Dot and Dash from Wonder Workshop Dash, the larger robot, moves while Dot is stationary. Both are pretty cute. These are both connected via Bluetooth to iOS and/or Android devices. They are programmed with a version of Blockly which is very similar to Scratch. There is also a very simple app that I am told works with students in the very early grades.
Sparki is an Arduino based robot. “Sparki works out of the box with its remote control. To write your own programs, just plug it in via USB, install the custom-enhanced Arduino software and try any of the dozens of example programs.”
Edison sort of fits in both the pre-built and the build it yourself categories. It is Lego compatible so you can add more to it pretty easily but from the looks of it you can use it right out of the box as well. “Edison is programmed using EdWare, a drag and drop graphical programming language that is easy to learn. EdWare is free and open source and works on Windows, Mac and Linux computers.”
Sphero and Ollie from Go Sphero are another set of app controlled robots. Ollie (the barrel shaped robot) has apps for iOS and Android devices. Sphero (the ball) has apps for iOS, Android AND Windows 8.1 and Windows Phones as well as some Amazon Kindles. There is also some curriculum support materials available.
The Create 2 is the latest educational offering from iRobot, the people behind the Roomba home vacuuming robot. A bit more expensive than some of the others and also a bit more appropriate for people who want to add on to a robot. But it is also a lot larger than the others on the list which can be a plus in some situations.
Codie is not available as I write this but should be available in the summer of 2015 according to the company. They are developing their own language for programming. Check out their web page if interested.
Built Them Yourself Robots
A lot of students get their start with Lego Mindstorms. Involvement with FIRST Robotics and their FIRST Lego League competition has been a big part of that. This is a nice platform for people who want to include building the robot as well as programming a robot.
Arduino is not strictly robots but a lot of people use them as the base for a robot. And there is an Arduino robot kit! There are other robot kits built around Arduino as well. One of them is the Funduino UNO Robotics Kit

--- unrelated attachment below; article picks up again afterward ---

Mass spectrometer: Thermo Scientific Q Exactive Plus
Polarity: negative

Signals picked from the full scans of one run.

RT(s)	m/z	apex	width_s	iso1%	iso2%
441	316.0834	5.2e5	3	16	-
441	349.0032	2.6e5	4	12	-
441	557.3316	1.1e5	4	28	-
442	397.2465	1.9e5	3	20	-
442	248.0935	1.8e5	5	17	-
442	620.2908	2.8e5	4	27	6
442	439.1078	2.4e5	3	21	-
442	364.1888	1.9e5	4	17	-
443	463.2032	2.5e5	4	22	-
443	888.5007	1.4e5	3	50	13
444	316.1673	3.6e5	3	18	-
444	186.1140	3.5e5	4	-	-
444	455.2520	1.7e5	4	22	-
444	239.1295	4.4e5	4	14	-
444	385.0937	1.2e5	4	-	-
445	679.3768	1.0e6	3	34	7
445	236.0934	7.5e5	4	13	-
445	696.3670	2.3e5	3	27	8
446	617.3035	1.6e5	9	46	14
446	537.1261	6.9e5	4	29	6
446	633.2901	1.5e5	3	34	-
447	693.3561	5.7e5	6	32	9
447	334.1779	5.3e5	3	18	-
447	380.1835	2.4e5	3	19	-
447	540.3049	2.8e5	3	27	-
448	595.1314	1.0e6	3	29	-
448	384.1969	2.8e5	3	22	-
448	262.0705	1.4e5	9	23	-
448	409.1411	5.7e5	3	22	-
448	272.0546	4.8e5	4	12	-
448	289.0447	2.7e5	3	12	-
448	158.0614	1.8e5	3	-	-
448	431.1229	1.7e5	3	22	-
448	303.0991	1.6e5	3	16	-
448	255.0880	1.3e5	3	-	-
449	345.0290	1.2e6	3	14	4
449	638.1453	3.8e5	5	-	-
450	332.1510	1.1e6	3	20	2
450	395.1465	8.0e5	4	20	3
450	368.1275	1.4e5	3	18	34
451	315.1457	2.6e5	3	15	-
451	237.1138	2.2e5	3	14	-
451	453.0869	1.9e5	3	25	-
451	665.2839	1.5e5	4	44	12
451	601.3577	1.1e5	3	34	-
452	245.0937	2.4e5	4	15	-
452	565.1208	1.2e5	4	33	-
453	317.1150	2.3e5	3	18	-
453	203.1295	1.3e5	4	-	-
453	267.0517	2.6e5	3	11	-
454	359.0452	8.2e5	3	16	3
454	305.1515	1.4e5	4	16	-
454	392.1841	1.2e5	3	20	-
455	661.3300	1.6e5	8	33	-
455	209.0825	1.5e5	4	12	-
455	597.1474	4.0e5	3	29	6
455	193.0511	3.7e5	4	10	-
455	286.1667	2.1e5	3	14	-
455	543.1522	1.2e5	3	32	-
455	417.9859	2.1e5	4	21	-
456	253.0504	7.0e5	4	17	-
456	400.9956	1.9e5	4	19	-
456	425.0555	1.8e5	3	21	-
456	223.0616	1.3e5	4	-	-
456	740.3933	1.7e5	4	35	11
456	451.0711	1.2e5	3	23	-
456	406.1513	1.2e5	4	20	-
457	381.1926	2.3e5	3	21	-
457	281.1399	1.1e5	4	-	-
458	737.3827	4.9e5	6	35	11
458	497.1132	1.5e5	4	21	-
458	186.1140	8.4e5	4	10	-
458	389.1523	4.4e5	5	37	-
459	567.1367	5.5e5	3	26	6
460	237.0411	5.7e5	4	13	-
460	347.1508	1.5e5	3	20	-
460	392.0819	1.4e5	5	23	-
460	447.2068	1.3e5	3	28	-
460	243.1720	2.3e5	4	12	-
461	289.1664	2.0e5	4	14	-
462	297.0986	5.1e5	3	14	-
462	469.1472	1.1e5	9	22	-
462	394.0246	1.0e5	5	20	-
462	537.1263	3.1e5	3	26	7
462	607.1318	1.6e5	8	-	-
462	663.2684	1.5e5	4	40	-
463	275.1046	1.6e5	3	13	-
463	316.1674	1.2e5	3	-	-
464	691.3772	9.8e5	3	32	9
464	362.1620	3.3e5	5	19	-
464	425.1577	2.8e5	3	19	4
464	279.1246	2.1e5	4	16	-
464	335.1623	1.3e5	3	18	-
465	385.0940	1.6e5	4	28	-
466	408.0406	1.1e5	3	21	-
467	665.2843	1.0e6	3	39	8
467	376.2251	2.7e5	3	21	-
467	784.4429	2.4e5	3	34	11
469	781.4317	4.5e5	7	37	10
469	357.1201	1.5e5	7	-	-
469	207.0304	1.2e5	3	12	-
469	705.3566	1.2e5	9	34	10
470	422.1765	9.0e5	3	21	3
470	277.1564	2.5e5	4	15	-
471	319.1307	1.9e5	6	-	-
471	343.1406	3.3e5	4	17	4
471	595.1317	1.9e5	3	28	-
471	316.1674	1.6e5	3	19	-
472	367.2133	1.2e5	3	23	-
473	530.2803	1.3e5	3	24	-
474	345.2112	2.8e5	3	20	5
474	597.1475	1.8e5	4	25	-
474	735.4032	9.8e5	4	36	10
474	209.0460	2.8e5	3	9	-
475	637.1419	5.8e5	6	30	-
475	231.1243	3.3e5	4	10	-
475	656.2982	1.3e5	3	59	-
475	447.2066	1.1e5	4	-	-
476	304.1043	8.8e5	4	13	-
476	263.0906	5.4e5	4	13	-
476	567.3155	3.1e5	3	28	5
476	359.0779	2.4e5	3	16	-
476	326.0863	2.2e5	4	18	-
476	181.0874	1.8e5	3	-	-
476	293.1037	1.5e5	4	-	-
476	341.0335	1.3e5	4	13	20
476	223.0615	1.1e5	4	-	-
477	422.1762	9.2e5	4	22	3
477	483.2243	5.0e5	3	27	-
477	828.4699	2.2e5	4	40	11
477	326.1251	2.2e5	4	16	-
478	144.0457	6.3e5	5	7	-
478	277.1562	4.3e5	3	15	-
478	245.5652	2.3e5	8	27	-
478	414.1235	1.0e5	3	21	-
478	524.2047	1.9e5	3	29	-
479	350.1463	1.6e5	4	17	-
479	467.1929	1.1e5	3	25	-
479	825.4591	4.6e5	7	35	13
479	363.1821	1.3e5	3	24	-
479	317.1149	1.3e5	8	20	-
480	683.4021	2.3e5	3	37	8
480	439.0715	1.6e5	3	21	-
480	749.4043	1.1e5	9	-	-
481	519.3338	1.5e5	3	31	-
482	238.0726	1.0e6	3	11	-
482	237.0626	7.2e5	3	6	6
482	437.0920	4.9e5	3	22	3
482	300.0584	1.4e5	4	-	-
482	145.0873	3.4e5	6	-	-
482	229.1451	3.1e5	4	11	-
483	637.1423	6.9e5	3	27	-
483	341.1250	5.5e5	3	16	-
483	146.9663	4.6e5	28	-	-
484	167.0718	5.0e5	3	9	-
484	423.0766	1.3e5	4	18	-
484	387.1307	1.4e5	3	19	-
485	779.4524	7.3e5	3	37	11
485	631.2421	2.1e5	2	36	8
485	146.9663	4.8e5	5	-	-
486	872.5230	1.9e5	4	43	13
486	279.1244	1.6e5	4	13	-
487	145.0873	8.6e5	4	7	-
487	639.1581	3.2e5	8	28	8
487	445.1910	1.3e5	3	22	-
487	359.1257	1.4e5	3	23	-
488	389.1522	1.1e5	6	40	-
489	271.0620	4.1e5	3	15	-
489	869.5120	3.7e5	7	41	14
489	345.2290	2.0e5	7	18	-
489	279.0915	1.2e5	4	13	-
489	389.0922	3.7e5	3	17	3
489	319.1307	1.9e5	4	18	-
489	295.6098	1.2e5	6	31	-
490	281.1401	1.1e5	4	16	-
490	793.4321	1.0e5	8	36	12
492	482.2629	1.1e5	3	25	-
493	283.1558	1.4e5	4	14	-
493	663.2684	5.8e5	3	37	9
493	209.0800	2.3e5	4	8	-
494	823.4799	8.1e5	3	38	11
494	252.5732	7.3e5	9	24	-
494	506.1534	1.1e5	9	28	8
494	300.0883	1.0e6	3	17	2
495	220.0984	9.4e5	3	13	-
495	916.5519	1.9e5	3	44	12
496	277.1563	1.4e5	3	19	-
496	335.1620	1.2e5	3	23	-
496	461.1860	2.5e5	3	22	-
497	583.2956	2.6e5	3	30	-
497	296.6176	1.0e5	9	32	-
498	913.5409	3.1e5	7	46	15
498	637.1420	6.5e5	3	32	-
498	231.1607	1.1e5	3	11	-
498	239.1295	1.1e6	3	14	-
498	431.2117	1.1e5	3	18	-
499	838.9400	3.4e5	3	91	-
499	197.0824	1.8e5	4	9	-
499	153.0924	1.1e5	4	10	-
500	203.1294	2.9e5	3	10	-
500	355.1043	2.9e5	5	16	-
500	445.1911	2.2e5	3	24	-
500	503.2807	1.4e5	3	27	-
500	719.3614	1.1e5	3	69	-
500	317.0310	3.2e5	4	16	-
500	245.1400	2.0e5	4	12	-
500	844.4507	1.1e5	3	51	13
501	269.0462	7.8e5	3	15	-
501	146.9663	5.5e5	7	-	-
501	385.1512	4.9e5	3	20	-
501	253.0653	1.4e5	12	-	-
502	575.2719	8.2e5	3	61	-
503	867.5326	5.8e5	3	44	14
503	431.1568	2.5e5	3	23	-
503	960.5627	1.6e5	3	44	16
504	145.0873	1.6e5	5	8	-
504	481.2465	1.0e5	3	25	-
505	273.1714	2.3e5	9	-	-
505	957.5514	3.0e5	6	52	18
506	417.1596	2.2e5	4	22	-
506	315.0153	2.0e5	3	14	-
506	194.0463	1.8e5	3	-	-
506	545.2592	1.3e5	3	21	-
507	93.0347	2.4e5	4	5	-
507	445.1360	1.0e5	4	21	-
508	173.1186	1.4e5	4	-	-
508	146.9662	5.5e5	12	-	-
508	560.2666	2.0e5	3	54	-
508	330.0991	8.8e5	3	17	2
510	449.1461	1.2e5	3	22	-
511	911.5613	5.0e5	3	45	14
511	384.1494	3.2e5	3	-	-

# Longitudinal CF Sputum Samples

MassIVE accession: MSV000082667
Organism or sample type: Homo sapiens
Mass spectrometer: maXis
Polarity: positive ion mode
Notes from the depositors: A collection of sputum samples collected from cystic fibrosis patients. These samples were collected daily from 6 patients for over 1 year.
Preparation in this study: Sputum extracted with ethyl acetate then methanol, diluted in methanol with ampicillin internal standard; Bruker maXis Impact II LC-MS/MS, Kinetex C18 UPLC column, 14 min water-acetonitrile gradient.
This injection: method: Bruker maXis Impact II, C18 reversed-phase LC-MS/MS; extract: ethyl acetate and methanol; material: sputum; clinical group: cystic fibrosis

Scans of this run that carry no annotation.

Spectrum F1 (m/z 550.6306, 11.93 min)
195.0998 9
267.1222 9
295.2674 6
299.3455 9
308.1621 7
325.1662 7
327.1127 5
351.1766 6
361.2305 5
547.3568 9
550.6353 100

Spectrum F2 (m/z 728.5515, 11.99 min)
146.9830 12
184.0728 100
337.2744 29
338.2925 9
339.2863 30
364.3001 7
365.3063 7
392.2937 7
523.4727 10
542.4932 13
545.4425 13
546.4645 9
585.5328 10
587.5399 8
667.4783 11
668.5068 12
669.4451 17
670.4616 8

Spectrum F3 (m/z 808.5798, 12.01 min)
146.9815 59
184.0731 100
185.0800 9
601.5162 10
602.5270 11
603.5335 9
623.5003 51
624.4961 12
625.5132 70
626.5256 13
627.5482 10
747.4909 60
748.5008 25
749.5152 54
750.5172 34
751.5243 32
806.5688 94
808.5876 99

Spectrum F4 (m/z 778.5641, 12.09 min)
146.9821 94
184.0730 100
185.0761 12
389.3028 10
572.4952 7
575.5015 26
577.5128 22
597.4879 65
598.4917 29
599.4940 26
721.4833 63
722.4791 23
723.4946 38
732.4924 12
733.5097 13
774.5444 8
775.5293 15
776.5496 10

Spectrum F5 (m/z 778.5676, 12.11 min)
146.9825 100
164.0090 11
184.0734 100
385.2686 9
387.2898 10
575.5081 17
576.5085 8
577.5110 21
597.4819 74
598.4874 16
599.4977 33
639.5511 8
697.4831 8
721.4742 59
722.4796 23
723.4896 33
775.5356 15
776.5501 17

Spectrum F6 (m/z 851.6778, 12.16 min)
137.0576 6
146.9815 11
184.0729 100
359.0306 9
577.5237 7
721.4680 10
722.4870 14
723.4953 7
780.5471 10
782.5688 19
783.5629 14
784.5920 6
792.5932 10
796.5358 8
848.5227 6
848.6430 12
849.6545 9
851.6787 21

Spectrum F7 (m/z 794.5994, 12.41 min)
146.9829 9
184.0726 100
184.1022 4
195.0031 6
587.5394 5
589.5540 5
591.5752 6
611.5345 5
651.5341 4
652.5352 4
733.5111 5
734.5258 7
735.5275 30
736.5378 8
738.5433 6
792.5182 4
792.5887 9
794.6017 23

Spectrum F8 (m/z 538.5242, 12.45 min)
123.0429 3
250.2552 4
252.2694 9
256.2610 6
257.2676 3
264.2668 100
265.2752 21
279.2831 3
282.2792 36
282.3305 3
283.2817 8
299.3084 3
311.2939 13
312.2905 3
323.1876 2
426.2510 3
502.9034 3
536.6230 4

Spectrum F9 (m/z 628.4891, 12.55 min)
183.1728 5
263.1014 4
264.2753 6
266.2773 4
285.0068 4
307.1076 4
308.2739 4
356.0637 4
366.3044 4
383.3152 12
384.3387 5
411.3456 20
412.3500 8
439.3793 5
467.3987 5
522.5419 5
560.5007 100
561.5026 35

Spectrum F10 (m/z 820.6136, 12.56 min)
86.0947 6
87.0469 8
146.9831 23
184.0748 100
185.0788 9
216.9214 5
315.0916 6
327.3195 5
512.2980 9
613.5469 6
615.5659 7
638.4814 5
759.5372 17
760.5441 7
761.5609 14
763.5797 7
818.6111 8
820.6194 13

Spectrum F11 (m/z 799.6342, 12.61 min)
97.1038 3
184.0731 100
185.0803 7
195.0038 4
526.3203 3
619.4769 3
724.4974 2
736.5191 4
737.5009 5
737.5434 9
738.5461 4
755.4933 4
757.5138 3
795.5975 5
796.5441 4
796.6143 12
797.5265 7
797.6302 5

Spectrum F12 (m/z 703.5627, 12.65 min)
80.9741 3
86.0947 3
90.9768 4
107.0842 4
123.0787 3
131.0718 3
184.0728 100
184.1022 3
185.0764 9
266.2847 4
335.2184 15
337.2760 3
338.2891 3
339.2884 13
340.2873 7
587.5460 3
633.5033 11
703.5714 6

Arduino is an open-source electronics platform based on easy-to-use hardware and software. It's intended for anyone making interactive projects. Arduino senses the environment by receiving inputs from many sensors, and affects its surroundings by controlling lights, motors, and other actuators.
Hummingbird Robotics Kit Not complete robots but important building blocks for creating and programming robots. Probably just the thing for maker spaces and pre-engineering programs. “The Hummingbird Robotics Kit is a spin-off product of Carnegie Mellon's CREATE lab. Hummingbird is designed to enable engineering and robotics activities for ages 13 and up (8 with adult supervision) that involve the making of robots, kinetic sculptures, and animatronics built out of a combination of kit parts and crafting materials.”
RiQ This is a “brain” for use in building with a number of build it yourself platforms.
“The All-New Cortex™ 5.0 is compatible with Windows and Apple computers and, best of all, offers tablet based robotics programming for Android and iPad!! The Cortex robotics programming language is gamified, visual, and intuitive. Kids have so much fun with RiQ they don’t realize they’re learning to program robots!”
So what if we put students in charge of planning a global student technology conference? It is happening Saturday, January 31 as students from around the world connect and share about technology. Encourage your students to present, participate, and learn. I asked Eric Walters, the teacher of the students organizing this event to share. As we shared in Flattening Classrooms, Engaging Minds — students are the greatest textbook written for each other. OPEN THE BOOK. Let your students know.Guest post by Eric Walters, Director of STEM Education, Marymount School of New York